De Kay agreed that the sessions were beneficial for members of fraternities, “I feel like this one in particular was better fitted for the fraternities. I think it’s very specific to the things that go on in the fraternities, less so than what we go through, but I still think it was a good learning experience to learn that masculinity isn’t necessarily bad, but it can be.”

 

While a majority of Monday’s attendees came from a fraternity or sorority, some were outside of Greek life: such as Brady Roberts. Roberts is a freshman supply chain business administration major who has been personally affected by restrictive masculinity. 

 

“I know a lot of friends from my hometown who unfortunately are very toxic masculine people. Unfortunately, it happens. It shouldn’t, but it does,” Roberts said. “Having these [programs] can help people change their point of views. I’ve known people in the past who were very toxic masculine people, and once they started learning what it caused and how it affects people, it caused them to be less toxic and be more of a positive person.”

 

Roberts urges young men to break through restrictive masculinity and not let it dictate their health. “Don’t be afraid to ask for help. Therapy is OK—it doesn’t make you any less of a man if you talk about your emotions. It can save lives, I’ve seen it save lives before. Please, if you’re struggling, talk to someone. We have plenty of free resources on campus.”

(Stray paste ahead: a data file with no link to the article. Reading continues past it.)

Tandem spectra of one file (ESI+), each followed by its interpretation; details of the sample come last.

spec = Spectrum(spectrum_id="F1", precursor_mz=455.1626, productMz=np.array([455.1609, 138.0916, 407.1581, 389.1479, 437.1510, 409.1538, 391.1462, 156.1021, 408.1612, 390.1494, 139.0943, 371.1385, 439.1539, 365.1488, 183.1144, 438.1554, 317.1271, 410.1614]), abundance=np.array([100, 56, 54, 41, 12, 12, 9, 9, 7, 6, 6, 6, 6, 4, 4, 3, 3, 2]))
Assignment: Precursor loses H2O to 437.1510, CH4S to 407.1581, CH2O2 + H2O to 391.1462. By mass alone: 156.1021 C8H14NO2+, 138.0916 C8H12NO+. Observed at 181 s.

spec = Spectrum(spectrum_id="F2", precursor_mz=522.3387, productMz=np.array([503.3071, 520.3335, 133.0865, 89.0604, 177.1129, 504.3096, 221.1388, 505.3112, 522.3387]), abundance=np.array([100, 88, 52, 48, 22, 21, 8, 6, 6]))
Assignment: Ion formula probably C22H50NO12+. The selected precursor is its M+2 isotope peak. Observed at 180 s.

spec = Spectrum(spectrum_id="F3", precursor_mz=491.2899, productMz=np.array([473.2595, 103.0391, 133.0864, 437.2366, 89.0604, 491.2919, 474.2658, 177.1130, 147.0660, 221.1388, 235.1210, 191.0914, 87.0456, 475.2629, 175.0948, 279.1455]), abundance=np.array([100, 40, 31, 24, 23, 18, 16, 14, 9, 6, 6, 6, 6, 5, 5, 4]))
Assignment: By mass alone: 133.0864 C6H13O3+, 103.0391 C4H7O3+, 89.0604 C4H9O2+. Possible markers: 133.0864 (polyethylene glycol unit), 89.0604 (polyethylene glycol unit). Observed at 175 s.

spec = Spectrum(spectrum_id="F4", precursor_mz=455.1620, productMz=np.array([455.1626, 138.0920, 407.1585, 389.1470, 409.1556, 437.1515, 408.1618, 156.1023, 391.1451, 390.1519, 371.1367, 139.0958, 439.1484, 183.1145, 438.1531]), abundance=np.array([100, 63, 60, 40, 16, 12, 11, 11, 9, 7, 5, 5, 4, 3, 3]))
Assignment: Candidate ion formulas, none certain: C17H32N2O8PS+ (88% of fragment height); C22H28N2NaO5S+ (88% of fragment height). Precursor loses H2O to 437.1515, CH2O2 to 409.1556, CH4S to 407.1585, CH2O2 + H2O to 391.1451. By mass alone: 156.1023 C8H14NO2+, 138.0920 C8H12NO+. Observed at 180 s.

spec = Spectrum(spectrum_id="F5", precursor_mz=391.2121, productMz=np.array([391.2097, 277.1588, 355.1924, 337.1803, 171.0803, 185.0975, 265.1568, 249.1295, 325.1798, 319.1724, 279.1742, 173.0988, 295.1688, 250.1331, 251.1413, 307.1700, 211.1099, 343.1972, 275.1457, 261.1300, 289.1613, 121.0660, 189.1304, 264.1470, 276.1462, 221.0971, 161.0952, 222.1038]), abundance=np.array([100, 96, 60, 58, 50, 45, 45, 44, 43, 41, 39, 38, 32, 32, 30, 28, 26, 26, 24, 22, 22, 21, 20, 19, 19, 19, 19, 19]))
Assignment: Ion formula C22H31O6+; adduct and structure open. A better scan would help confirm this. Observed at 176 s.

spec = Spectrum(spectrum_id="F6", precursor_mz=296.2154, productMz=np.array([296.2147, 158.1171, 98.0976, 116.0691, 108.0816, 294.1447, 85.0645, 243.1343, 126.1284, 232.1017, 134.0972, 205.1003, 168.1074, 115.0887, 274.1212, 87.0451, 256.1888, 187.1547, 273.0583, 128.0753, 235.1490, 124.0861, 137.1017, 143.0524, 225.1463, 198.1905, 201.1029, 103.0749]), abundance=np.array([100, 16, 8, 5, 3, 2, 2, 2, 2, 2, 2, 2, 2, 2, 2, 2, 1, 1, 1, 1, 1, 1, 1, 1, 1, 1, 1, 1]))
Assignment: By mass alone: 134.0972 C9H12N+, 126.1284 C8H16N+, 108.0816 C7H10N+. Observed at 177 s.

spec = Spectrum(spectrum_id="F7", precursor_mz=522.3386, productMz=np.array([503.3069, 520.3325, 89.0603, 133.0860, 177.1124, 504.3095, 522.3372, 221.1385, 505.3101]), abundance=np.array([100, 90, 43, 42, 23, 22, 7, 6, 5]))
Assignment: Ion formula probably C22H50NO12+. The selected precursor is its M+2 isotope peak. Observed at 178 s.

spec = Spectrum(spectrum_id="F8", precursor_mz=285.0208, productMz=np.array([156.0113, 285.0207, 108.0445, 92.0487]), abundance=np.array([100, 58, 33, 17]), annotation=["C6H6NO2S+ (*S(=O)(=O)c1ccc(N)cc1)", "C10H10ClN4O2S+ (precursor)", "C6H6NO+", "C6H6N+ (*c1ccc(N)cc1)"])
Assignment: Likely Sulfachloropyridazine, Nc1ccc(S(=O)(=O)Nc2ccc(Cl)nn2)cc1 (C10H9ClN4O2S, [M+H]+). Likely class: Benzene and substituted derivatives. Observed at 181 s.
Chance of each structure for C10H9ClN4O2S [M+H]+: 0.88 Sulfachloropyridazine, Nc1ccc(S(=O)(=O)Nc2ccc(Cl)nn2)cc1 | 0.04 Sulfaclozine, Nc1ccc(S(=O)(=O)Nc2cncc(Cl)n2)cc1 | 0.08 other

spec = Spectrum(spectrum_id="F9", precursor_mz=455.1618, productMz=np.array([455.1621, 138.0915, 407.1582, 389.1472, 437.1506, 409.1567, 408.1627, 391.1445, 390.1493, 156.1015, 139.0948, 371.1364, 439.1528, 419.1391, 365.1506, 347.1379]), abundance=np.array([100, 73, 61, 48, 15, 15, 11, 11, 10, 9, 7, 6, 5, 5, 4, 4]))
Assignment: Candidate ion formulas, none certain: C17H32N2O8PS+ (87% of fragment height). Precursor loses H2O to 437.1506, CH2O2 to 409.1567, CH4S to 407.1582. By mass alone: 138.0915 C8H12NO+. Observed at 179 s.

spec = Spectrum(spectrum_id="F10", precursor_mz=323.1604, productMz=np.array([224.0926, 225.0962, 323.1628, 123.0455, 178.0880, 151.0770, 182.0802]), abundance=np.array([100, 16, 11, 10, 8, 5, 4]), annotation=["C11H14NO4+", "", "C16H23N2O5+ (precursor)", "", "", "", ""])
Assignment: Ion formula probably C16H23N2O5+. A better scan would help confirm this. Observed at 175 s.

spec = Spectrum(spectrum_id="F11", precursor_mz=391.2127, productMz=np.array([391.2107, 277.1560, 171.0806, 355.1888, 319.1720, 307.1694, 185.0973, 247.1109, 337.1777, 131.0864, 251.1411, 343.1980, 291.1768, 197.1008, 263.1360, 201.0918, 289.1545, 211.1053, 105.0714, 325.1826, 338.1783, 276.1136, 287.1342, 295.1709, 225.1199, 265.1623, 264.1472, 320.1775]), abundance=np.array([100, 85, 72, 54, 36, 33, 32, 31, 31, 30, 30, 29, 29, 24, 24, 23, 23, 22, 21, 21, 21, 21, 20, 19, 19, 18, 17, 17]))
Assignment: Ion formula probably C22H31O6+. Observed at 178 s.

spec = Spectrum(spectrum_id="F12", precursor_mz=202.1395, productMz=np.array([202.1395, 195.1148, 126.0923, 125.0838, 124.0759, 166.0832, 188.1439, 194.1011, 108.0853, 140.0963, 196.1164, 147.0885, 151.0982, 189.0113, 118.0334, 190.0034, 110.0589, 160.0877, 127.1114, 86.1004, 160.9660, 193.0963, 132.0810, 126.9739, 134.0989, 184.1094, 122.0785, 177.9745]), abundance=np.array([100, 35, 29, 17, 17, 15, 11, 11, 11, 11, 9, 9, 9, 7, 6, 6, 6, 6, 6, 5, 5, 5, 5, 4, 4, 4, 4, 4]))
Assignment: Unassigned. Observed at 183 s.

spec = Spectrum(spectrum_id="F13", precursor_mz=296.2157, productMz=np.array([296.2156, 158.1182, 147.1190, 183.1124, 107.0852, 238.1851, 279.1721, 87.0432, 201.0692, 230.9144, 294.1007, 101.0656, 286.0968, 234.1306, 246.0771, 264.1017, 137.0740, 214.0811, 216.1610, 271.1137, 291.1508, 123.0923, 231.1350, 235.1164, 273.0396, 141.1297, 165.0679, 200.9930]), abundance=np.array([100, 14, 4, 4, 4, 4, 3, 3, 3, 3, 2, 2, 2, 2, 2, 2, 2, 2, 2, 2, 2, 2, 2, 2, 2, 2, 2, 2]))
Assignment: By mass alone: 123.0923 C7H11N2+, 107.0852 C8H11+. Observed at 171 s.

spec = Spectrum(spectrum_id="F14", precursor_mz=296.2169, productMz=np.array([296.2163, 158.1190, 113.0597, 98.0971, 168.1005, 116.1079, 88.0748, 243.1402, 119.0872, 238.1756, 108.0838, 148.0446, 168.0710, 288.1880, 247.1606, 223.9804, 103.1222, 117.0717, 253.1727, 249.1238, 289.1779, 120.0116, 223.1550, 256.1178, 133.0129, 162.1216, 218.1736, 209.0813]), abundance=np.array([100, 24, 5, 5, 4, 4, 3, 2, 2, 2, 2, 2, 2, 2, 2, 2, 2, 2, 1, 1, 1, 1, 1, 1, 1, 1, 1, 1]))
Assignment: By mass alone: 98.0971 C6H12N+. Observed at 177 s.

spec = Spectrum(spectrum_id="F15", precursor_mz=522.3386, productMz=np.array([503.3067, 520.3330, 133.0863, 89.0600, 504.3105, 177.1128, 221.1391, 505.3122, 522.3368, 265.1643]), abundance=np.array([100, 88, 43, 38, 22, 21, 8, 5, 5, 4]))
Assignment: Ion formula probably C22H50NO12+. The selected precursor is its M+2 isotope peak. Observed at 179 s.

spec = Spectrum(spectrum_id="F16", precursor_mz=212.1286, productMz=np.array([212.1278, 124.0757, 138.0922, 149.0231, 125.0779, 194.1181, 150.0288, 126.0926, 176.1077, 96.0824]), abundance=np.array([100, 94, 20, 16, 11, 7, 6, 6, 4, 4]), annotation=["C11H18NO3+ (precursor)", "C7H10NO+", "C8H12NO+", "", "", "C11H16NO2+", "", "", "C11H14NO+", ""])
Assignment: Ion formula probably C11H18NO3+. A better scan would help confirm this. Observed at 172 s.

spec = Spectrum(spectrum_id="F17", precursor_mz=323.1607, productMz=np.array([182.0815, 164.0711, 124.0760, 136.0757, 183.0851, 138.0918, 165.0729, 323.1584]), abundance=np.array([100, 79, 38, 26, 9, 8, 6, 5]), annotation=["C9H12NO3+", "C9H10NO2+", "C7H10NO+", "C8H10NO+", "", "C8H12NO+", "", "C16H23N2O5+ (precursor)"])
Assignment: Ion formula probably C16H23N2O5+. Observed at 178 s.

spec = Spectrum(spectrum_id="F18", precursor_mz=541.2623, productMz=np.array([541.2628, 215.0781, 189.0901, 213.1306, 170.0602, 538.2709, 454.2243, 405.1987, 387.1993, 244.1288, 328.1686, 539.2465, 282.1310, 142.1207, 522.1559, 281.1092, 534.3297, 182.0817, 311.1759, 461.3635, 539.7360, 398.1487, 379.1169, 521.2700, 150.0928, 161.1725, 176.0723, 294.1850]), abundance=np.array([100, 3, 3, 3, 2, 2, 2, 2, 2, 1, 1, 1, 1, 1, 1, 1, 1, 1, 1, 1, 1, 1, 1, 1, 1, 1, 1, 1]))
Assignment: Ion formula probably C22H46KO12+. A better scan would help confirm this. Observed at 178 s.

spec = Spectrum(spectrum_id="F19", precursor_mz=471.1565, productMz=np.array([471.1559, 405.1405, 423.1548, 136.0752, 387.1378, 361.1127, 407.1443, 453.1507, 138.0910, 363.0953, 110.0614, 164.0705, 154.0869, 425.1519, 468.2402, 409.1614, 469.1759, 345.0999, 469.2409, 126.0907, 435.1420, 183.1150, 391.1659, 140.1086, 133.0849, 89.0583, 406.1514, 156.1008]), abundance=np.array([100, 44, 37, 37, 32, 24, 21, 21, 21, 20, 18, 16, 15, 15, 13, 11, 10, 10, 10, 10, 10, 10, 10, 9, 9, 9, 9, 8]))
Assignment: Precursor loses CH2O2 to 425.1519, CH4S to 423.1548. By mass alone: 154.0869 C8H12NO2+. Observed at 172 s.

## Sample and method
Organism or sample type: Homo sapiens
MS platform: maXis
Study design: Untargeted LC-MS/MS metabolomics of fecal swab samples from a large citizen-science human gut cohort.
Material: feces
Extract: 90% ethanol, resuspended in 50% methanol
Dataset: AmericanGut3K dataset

McAllister’s program aims to bring positive change to the MSU campus and the harmful culture that surrounds college masculinity. It’s great to see that some students are already very cognizant of its impacts and are supporting men who are breaking away from toxicity.

 

For the rest of the week, information sessions were held throughout campus, and on Tuesday, students were invited to create a community banner at Brody Square.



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About the Contributor
Maco Jeleniewski, News Editorial Assistant
Maco (he/she) is a freshman pursuing dual degrees in Journalism and Vocal Performance. She was told by her mom to apply for a job on campus, and it just so happened that Impact 89FM was hiring! Before college, he was the Secretary General of his high school Model UN Team, which led him to start doing journalism full-time. When not writing, Maco sings opera, reads horror novels, does drag art, and releases a mix of covers and original music. You can find her music on all streaming platforms under the name coopiric! Maco also is a huge fan of Will Wood, The Cog is Dead, and Tenacious D. One day, he hopes to get over his fear of bushes. “Ah-rah, dee / Soo-guh-goo-gee-goo-gee, Goo-guh fli-goo gee goo / Guh fli-goo, gah-goo-buh-dee / Ooh, guh-goo-bee, Ooh guh-guh-bee guh-guh-bee / Fli-goo gee goo, A-fli-guh woo-ma mama Lucifer” -Tribute, Tenacious D